Note that the MCU Board has no voltage supply when the printer is in sleep mode. It is also off when there is no Toner Cartridge present. I therefore recommend that you program your MCU Board before connecting it to the printer.

Unlike the Lexmark E260 that has 2 clutches and 5 sensors, the Pantum 2502W only has 1 clutch and 1 sensor. The Paper Feed Clutch (PFC), pulls in when the printer is ready to print, allowing the gearing to pick up a piece of paper from the paper tray and feed it into the printer. As the paper moves along the bottom of the printer then up the back of the printer, the leading edge hits the Paper In Sensor (PIS), which, in this printer, has its own small circuit board. This drives the PIS high, starting the timing sequence for the printer.

While this process could probably be simulated with a timer chip (e.g., the 555), it is MUCH easier to do it with a microprocessor (mcu). As with the E260, I used an 8 pin Atmel ATtiny13 on a small circuit board. In fact, the MCU board you see pictured here is the same board I used in the E260, though the drawings included are for a new pcb.

To connect the MCU Board:

Remove the connector at J3 and J8. Cut the leads to about 4 inches from the connectors. Solder the leads
to the MCU board as shown in the schematic and drawings.

Add 8 inch extensions to the three wires going to the small sensor board, then solder the free ends to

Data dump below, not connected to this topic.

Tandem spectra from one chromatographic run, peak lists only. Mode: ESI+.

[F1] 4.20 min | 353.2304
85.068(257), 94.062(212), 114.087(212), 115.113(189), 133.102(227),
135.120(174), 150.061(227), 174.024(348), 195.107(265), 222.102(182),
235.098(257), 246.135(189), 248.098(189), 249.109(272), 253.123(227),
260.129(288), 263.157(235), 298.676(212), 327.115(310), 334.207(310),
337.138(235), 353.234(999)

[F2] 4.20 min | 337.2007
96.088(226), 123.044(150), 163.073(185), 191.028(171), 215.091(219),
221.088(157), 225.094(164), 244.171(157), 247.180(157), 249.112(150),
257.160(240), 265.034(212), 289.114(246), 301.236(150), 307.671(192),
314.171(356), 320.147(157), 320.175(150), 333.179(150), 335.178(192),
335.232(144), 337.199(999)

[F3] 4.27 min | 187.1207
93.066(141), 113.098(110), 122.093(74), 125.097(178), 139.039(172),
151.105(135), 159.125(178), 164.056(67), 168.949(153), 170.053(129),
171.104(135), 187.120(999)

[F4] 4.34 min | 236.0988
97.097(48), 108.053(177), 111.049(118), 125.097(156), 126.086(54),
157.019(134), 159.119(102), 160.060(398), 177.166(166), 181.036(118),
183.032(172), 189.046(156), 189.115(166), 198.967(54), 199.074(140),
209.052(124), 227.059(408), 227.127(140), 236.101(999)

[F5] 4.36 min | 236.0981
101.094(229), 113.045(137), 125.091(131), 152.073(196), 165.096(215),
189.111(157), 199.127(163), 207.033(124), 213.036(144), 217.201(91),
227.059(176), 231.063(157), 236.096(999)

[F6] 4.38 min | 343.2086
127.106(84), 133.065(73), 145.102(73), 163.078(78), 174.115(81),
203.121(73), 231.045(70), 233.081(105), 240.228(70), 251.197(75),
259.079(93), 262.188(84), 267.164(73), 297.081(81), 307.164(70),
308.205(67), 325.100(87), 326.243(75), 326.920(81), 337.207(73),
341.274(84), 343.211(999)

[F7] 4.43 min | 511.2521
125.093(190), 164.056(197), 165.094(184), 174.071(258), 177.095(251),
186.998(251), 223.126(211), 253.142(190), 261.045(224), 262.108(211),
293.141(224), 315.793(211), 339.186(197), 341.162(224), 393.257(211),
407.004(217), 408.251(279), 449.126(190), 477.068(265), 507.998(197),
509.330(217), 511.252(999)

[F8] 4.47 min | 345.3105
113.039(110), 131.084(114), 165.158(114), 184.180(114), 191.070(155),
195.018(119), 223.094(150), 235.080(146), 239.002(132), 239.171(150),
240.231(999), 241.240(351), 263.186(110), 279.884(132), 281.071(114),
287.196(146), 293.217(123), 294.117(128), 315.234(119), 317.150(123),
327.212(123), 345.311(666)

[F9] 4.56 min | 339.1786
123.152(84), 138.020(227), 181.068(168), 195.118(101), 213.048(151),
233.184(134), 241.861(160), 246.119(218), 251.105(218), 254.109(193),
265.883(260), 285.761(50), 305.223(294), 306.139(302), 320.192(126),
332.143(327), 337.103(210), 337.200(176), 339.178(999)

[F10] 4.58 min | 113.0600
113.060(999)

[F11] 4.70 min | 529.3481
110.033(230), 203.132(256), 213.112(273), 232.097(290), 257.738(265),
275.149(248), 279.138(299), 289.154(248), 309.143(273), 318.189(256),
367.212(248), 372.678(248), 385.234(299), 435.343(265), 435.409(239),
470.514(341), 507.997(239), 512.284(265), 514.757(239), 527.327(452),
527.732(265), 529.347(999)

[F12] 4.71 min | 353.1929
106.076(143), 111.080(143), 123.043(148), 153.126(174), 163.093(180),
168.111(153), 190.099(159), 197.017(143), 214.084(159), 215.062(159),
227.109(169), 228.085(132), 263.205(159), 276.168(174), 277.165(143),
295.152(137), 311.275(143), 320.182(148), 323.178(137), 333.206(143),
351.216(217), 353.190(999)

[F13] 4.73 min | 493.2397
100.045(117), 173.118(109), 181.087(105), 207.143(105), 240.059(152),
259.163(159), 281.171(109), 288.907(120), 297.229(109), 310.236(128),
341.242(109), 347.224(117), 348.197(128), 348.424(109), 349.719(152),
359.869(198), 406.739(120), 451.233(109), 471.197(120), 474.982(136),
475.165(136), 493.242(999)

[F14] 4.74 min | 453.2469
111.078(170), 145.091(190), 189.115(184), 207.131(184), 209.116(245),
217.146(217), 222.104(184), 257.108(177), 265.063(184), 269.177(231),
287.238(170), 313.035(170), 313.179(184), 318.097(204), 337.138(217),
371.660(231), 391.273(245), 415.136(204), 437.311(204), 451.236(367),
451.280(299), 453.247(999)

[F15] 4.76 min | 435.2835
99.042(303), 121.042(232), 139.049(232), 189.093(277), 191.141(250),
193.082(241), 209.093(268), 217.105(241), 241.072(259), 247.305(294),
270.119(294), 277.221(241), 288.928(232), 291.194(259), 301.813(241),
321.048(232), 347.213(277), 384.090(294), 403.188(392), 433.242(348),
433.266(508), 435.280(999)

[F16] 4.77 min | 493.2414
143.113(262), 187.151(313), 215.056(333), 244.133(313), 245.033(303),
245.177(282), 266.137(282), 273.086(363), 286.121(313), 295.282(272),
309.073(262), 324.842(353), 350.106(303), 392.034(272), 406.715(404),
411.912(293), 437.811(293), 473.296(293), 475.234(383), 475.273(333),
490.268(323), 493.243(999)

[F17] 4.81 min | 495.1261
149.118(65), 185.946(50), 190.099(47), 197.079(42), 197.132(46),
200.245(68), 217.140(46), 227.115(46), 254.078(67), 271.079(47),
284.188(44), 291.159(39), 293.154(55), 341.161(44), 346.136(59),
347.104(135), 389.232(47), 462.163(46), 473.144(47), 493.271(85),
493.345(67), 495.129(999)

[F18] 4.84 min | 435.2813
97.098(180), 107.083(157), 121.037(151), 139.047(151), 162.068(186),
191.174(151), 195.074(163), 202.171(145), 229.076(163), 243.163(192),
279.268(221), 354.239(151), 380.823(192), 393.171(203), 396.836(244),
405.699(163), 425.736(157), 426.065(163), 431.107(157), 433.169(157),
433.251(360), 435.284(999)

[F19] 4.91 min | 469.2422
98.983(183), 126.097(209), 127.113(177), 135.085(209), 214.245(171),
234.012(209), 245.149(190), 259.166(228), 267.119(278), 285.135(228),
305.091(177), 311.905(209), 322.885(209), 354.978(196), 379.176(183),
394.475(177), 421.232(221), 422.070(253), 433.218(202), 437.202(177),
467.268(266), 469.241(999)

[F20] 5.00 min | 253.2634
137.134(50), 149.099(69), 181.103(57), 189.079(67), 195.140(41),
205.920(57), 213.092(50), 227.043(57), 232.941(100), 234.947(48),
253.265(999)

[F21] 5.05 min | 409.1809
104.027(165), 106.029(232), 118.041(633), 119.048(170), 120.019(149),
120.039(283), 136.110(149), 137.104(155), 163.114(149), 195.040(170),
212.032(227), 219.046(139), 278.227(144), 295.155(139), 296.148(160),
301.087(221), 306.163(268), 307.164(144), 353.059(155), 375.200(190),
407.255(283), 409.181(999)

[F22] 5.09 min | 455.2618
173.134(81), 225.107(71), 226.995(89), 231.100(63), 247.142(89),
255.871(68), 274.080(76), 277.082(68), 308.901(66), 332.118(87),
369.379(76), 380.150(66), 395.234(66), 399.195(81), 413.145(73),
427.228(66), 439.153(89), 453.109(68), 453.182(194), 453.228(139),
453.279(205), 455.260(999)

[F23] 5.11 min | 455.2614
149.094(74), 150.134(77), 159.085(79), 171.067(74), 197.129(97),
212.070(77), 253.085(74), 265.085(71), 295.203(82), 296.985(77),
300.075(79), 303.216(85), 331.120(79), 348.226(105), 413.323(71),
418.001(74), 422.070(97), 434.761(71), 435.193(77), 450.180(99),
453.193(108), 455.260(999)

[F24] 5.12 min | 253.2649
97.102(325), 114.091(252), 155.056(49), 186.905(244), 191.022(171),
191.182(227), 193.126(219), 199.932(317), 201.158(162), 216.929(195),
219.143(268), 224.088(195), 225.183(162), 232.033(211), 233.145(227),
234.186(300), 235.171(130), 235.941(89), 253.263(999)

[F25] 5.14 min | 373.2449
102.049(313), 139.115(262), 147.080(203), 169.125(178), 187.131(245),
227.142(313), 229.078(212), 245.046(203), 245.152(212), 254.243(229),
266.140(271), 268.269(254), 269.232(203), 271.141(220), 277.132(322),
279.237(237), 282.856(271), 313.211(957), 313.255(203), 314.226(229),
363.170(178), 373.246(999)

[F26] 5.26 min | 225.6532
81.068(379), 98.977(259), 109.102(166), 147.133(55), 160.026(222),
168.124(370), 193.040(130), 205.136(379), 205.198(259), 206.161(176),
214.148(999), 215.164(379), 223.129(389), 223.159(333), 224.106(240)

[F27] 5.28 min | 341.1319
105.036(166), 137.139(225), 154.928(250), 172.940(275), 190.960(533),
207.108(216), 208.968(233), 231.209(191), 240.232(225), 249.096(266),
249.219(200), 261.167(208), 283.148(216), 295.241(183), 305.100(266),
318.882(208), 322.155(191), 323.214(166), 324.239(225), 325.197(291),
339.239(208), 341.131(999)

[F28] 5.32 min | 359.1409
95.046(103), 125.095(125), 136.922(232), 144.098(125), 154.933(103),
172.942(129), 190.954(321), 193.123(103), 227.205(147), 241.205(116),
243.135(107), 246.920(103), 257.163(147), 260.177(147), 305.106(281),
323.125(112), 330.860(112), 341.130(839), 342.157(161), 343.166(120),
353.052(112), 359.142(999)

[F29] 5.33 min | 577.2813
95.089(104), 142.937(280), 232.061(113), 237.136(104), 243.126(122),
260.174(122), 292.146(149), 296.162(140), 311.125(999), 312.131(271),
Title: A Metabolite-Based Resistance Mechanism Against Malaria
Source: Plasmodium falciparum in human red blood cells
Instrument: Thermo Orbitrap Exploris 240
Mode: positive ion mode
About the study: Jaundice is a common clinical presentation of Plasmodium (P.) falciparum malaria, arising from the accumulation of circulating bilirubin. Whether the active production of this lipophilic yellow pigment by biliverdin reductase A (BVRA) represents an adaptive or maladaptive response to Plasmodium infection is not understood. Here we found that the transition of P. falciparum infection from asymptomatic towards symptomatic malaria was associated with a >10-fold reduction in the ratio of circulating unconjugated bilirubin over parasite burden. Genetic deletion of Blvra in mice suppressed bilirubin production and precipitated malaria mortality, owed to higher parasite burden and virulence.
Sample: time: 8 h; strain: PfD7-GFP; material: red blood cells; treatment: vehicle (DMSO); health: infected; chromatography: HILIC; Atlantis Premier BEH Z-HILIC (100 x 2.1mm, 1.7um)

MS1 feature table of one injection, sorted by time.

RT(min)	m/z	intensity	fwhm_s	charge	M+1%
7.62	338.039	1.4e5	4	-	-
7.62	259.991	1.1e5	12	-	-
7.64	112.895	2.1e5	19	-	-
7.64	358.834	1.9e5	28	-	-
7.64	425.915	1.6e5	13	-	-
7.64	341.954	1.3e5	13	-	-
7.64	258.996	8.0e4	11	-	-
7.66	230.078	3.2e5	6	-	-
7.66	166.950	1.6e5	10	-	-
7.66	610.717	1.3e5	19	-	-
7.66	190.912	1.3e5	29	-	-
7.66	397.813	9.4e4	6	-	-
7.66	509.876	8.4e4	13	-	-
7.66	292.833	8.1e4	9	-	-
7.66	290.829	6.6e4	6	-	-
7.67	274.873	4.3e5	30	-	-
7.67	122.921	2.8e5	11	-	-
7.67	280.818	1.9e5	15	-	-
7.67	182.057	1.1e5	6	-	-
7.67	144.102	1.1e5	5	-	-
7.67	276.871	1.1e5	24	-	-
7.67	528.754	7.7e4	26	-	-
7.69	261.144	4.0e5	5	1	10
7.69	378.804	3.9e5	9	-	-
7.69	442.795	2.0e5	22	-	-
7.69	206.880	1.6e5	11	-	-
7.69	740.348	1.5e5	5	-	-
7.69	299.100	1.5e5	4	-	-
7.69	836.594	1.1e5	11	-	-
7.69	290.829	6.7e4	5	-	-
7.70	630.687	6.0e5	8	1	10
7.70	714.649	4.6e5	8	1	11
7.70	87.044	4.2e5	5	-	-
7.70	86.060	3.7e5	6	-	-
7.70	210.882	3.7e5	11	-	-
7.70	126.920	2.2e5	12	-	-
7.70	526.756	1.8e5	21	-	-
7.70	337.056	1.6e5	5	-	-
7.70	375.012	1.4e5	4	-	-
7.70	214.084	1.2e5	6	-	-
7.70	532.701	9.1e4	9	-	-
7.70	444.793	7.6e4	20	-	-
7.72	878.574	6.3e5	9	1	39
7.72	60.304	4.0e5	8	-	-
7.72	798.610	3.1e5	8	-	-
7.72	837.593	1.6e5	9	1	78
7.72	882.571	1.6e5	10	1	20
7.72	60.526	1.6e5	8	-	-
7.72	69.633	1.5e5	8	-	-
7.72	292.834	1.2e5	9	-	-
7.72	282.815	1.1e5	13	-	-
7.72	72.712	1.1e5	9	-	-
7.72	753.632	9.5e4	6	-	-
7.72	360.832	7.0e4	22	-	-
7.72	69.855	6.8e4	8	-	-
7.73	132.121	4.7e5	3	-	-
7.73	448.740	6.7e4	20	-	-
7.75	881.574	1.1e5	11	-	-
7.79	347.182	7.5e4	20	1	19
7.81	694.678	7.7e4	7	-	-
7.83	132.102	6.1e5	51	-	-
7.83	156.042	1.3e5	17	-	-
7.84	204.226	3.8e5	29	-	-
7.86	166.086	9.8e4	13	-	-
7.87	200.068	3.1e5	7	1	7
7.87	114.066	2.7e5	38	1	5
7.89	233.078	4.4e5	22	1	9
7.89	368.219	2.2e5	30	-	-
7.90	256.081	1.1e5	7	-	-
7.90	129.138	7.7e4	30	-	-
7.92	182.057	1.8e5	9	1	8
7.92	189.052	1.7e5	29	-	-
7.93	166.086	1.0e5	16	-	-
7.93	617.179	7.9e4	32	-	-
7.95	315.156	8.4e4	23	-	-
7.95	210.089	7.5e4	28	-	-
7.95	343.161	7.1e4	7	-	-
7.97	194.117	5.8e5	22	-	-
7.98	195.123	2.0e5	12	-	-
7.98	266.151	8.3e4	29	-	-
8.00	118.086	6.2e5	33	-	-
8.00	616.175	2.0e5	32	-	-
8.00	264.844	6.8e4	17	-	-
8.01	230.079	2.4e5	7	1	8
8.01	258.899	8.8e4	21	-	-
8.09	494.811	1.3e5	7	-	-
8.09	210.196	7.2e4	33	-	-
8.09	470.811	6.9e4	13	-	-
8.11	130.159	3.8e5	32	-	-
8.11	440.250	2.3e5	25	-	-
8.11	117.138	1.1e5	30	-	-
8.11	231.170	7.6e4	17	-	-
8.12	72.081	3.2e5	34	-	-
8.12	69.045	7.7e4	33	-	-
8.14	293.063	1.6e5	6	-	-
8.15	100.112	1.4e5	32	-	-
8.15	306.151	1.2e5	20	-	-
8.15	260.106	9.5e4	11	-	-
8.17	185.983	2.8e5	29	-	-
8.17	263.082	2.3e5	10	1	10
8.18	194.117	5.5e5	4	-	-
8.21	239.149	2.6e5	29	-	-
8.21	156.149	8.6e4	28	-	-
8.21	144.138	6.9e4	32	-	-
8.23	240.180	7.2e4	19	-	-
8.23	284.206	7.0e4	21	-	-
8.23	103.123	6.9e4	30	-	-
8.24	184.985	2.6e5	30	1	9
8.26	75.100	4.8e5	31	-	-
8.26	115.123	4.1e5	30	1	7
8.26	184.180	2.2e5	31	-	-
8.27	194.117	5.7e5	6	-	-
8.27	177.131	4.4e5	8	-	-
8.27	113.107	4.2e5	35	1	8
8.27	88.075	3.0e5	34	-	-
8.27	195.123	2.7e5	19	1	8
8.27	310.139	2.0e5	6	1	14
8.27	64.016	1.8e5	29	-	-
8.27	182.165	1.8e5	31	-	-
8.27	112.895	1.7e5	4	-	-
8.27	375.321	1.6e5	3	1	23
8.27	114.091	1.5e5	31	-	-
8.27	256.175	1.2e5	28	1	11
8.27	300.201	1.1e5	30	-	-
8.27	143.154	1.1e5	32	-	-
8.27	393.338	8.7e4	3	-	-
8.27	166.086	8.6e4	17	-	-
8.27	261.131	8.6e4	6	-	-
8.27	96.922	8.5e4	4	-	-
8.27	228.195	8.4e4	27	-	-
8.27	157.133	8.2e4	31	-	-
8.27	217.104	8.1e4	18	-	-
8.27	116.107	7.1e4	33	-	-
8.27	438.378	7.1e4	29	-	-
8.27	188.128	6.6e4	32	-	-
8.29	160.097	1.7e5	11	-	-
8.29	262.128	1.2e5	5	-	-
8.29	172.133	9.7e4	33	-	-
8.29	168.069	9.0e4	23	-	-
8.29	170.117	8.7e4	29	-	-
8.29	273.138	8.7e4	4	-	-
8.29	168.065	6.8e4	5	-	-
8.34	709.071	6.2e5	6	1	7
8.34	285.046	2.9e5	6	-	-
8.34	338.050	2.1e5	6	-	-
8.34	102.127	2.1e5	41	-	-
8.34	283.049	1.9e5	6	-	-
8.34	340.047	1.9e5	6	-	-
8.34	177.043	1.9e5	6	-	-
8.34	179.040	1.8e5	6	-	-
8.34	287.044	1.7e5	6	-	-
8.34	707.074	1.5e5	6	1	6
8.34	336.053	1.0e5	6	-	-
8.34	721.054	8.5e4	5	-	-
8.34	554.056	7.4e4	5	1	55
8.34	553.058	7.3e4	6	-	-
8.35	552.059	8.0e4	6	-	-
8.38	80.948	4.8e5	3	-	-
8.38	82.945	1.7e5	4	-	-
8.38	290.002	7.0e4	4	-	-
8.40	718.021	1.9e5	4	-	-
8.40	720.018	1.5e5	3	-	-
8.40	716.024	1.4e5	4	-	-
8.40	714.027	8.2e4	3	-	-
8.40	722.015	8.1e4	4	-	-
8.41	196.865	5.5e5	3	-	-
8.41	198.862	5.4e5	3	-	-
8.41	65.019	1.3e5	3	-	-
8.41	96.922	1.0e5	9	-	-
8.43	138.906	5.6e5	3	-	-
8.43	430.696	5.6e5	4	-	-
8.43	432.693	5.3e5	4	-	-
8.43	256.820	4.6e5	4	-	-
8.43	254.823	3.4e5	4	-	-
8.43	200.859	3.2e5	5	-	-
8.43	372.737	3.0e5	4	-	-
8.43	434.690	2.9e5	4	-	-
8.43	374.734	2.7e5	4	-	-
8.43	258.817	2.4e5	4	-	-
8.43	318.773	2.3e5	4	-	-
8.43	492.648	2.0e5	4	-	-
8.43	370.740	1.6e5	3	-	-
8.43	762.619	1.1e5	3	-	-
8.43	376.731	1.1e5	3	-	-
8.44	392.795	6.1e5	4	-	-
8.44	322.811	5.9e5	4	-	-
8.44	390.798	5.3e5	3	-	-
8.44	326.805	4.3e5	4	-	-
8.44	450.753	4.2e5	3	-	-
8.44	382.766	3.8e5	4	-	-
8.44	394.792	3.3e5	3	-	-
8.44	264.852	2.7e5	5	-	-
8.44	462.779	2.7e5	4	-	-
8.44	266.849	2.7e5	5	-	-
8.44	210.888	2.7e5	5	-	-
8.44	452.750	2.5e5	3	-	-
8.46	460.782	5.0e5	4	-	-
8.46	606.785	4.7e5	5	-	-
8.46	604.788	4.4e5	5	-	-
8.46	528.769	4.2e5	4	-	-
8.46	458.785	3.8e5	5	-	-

the MCU board as shown on the schematic and photos.

Replace the connectors at J38 and J8. Pin 1 on J8 carries 24 volts and is not used, so cut it off near
the connector.

Remove the connector from P3 on the Sensor Board, then thread the sensor cable under the main pcb and out through the opening in the steel frame as shown in the photo. To do this you have to slide the connector under the pcb from the top and work it down to the opening. It's easier to do than describe.

Cover the MCU board with insulating tape and tuck it out of the way. Be sure not to cover the opening to the beeper because this will seriously attenuate the volume.

Step 6: Firmware

The MCU's job is to detect when the printer is asked to print and then toggle the printer's one sensor at the appropriate time. The software necessary to do this is very simple.

;top

Delay 2 seconds.

Loop till a Carrier blocks the NPIS.

Loop till the Clutch Solenoid is activated (low).

Beep for 3.25 seconds, then stop.

;user pushes carrier in.

Loop til NPIS sees hole.

Drive PIS in printer high - printing timing starts

Delay about 3 seconds.

Drive PIS low

Go to top

The Firmware Assembly File and the Hex File are appended.

Step 7: The Lateral Carrier Guides

In this step we will be adding two pieces of aluminum angle that will guide the Carrier through the printer. As shown in the photos, the Lateral Carrier Guides (LCG) will be mounted on the Rear Plate (now the Bottom Plate) of the printer.

Cut two 2.25 inch long pieces of the 1.5 inch angle. Cover the outside of one leg of each of the angles with double sided masking tape. By using double sided tape you can firmly "stick" the angle in place on the Plate, making it easy to drill perfectly aligned mounting holes.

Stick them in place as shown, equidistant from the center, perpendicular to the flange, 6 inches apart, with the legs facing outward. The 6 inch wide Carrier should slide smoothly through the gap between the LCGs. Be sure that the LCGs are not longer than 2.25 inches because anything longer will hit the Cartridge when you insert it. Bevel the upper edges as shown to be sure the LCGs will clear the Cartridge.